On Monday, March 13 at approximately 10:30 AM CST, I will be appearing on KFUO Radio’s Faith and Family program to discuss home computer security with host Andy Bates. One of the questions he’s planning to ask: “What can I do to improve the security of my digital information?”
This, fortunately, may be the easiest question to answer and the easiest step to implement.
I mentioned the Yubikey as the ultimate solution stolen passwords on the excellent Yahoo Marx Train forum, and another member asked me to elaborate on it. Rather than take up a lot of space with some off-topic discussion, I decided it would be better to write about it here.
The Yubikey is the best solution I’ve seen yet for the problem of remembering passwords. I am a computer security professional by trade, but I will try to avoid as much techno-jargon as I can, and explain what I do use.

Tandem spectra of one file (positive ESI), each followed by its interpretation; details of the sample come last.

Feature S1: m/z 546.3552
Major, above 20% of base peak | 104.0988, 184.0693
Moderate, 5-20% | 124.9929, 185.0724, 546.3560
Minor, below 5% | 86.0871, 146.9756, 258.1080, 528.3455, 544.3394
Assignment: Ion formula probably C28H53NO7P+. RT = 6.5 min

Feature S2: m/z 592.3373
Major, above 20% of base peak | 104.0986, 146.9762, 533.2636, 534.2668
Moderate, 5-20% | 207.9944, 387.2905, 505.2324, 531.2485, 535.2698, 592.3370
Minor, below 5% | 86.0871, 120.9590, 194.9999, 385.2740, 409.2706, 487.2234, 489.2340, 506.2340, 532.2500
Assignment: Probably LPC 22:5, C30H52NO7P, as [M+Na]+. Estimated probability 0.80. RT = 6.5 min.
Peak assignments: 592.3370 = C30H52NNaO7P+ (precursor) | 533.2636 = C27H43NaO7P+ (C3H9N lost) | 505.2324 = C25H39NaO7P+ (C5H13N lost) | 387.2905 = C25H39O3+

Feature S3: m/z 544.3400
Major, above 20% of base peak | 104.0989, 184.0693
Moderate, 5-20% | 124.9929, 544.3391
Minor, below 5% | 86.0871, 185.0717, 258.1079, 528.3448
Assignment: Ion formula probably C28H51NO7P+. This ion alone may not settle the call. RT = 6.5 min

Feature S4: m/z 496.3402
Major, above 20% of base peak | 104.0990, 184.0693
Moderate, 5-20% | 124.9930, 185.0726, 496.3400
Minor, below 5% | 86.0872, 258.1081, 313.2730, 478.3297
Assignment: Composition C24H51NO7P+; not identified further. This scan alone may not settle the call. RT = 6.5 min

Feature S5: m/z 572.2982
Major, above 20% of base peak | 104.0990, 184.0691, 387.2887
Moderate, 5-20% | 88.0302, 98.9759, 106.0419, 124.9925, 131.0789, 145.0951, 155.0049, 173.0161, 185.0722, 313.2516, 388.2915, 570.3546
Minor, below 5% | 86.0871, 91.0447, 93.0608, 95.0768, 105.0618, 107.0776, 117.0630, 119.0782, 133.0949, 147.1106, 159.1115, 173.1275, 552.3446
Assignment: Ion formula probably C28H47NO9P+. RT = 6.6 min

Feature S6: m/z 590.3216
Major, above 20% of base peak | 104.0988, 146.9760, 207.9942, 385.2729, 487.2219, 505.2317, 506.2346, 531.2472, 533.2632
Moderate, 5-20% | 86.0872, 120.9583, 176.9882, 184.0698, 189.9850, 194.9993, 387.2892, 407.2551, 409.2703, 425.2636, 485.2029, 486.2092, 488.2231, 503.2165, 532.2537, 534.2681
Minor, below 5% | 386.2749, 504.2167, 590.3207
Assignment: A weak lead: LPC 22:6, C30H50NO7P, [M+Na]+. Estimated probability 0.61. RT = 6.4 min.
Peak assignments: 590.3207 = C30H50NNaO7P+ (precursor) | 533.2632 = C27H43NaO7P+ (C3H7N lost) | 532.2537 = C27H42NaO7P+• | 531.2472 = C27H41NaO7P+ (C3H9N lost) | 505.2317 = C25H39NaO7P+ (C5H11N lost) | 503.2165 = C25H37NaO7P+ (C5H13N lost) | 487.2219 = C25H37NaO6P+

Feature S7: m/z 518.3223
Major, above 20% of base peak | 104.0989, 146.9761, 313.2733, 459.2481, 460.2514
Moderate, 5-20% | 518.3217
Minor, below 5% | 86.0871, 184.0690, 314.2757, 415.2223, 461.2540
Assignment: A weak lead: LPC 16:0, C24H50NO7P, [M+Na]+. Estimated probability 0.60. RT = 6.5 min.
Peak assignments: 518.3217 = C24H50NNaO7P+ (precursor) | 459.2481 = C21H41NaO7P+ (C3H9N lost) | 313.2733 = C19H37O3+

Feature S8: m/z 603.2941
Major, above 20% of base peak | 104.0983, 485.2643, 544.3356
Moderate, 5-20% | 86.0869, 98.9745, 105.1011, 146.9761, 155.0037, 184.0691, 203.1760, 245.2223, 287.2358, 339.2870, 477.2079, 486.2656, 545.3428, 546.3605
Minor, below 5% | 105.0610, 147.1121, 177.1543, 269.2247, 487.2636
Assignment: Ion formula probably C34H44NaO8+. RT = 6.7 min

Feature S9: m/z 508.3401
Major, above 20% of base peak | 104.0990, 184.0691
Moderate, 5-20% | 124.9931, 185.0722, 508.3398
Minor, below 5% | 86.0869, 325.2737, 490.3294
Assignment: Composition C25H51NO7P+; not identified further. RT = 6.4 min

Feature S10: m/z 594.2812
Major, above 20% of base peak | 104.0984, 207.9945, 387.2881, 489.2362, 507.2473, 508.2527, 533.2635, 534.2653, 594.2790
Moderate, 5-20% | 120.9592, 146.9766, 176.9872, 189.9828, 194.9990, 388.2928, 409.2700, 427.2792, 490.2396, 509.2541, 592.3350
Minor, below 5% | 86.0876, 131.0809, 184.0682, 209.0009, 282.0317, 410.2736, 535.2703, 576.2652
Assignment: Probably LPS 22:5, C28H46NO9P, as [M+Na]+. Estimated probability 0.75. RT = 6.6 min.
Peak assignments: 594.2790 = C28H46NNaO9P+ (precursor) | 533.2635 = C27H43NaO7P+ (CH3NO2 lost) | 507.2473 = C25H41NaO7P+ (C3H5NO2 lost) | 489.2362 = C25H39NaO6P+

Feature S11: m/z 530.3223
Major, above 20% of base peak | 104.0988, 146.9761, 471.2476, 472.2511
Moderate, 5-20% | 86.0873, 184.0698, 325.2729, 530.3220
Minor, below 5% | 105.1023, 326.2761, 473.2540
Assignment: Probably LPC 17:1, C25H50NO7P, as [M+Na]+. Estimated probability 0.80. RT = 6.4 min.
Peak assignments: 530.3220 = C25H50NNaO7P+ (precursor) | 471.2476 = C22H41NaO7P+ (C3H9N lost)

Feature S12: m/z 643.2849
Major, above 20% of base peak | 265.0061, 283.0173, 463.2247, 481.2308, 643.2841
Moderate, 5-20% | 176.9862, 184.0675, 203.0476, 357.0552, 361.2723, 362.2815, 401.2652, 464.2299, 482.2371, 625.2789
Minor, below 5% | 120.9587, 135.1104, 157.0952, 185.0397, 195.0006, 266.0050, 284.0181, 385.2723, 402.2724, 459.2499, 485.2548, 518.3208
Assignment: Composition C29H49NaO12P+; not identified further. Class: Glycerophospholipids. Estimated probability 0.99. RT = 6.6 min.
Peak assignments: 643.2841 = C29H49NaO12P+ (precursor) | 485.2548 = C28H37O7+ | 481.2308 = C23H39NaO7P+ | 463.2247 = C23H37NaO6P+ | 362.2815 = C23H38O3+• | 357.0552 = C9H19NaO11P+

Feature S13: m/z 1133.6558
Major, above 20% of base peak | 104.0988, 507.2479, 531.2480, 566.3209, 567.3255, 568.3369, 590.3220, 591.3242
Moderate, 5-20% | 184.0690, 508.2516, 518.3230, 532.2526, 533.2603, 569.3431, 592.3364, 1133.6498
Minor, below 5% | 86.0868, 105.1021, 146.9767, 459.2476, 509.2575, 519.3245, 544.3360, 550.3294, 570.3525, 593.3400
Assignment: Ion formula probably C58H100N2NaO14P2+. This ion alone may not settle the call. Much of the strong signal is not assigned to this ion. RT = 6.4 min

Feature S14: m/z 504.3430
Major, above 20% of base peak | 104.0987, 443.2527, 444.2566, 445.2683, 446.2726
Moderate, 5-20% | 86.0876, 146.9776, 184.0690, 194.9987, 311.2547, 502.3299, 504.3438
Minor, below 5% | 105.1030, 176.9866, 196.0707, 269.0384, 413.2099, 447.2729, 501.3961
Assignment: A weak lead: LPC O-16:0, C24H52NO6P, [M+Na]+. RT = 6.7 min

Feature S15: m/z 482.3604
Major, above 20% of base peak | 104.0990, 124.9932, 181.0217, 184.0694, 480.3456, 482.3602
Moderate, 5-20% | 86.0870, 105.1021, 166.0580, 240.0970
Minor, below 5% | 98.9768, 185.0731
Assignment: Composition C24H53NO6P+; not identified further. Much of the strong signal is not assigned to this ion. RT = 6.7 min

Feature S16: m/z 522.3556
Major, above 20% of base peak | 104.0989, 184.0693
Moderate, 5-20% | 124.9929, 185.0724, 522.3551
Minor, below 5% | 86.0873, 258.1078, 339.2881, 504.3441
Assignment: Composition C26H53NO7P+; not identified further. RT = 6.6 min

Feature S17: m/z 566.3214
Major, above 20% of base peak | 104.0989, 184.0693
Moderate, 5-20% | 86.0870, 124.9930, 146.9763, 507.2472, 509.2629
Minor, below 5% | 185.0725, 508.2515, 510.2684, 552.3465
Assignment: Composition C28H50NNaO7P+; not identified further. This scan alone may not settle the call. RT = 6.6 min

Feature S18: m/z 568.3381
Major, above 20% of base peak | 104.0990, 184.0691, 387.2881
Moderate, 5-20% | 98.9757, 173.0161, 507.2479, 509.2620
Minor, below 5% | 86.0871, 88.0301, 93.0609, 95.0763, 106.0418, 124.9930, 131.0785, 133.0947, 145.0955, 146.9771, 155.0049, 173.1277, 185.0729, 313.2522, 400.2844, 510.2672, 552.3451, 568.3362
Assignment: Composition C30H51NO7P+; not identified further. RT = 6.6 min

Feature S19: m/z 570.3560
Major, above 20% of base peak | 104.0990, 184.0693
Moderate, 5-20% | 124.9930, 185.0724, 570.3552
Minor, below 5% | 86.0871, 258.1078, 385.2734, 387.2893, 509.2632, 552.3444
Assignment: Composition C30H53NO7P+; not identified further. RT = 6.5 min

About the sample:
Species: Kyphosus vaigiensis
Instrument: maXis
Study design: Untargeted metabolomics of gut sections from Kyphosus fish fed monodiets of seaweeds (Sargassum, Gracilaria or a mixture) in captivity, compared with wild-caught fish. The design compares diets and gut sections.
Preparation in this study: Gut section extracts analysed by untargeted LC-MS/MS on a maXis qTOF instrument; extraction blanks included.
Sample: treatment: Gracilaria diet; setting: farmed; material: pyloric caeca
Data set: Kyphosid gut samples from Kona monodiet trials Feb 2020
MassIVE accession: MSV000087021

Ars Technica talked three password crackers into doing their worst to a leaked database of 16,000 passwords, to see what they could learn.
They learned a lot, and we can learn a lot from their experience as well. “qeadzcwrsfxv1331” isn’t a good password. Neither is “Philippians4:13.” Neither is “correcthorsebatterystaple.” Neither is “Qbesancon321” or “Qbe$@ncon321.” Password guessing has too much intelligence built into it now.
And not only that, by continuing to use the password “popcorn,” you make it easier for those guys to guess other passwords too. Read more
Although I write about passwords about 8 times a week, it seems, it occurs to me that I haven’t–at least not recently, that I can find–written about how to make up a halfway decent password.
So, here’s how to make a decent–I won’t say great–password.
Here’s a blow-by-blow account of a security researcher’s attempts to crack the compromised Linkedin database. This is a very good example of ethical hacking.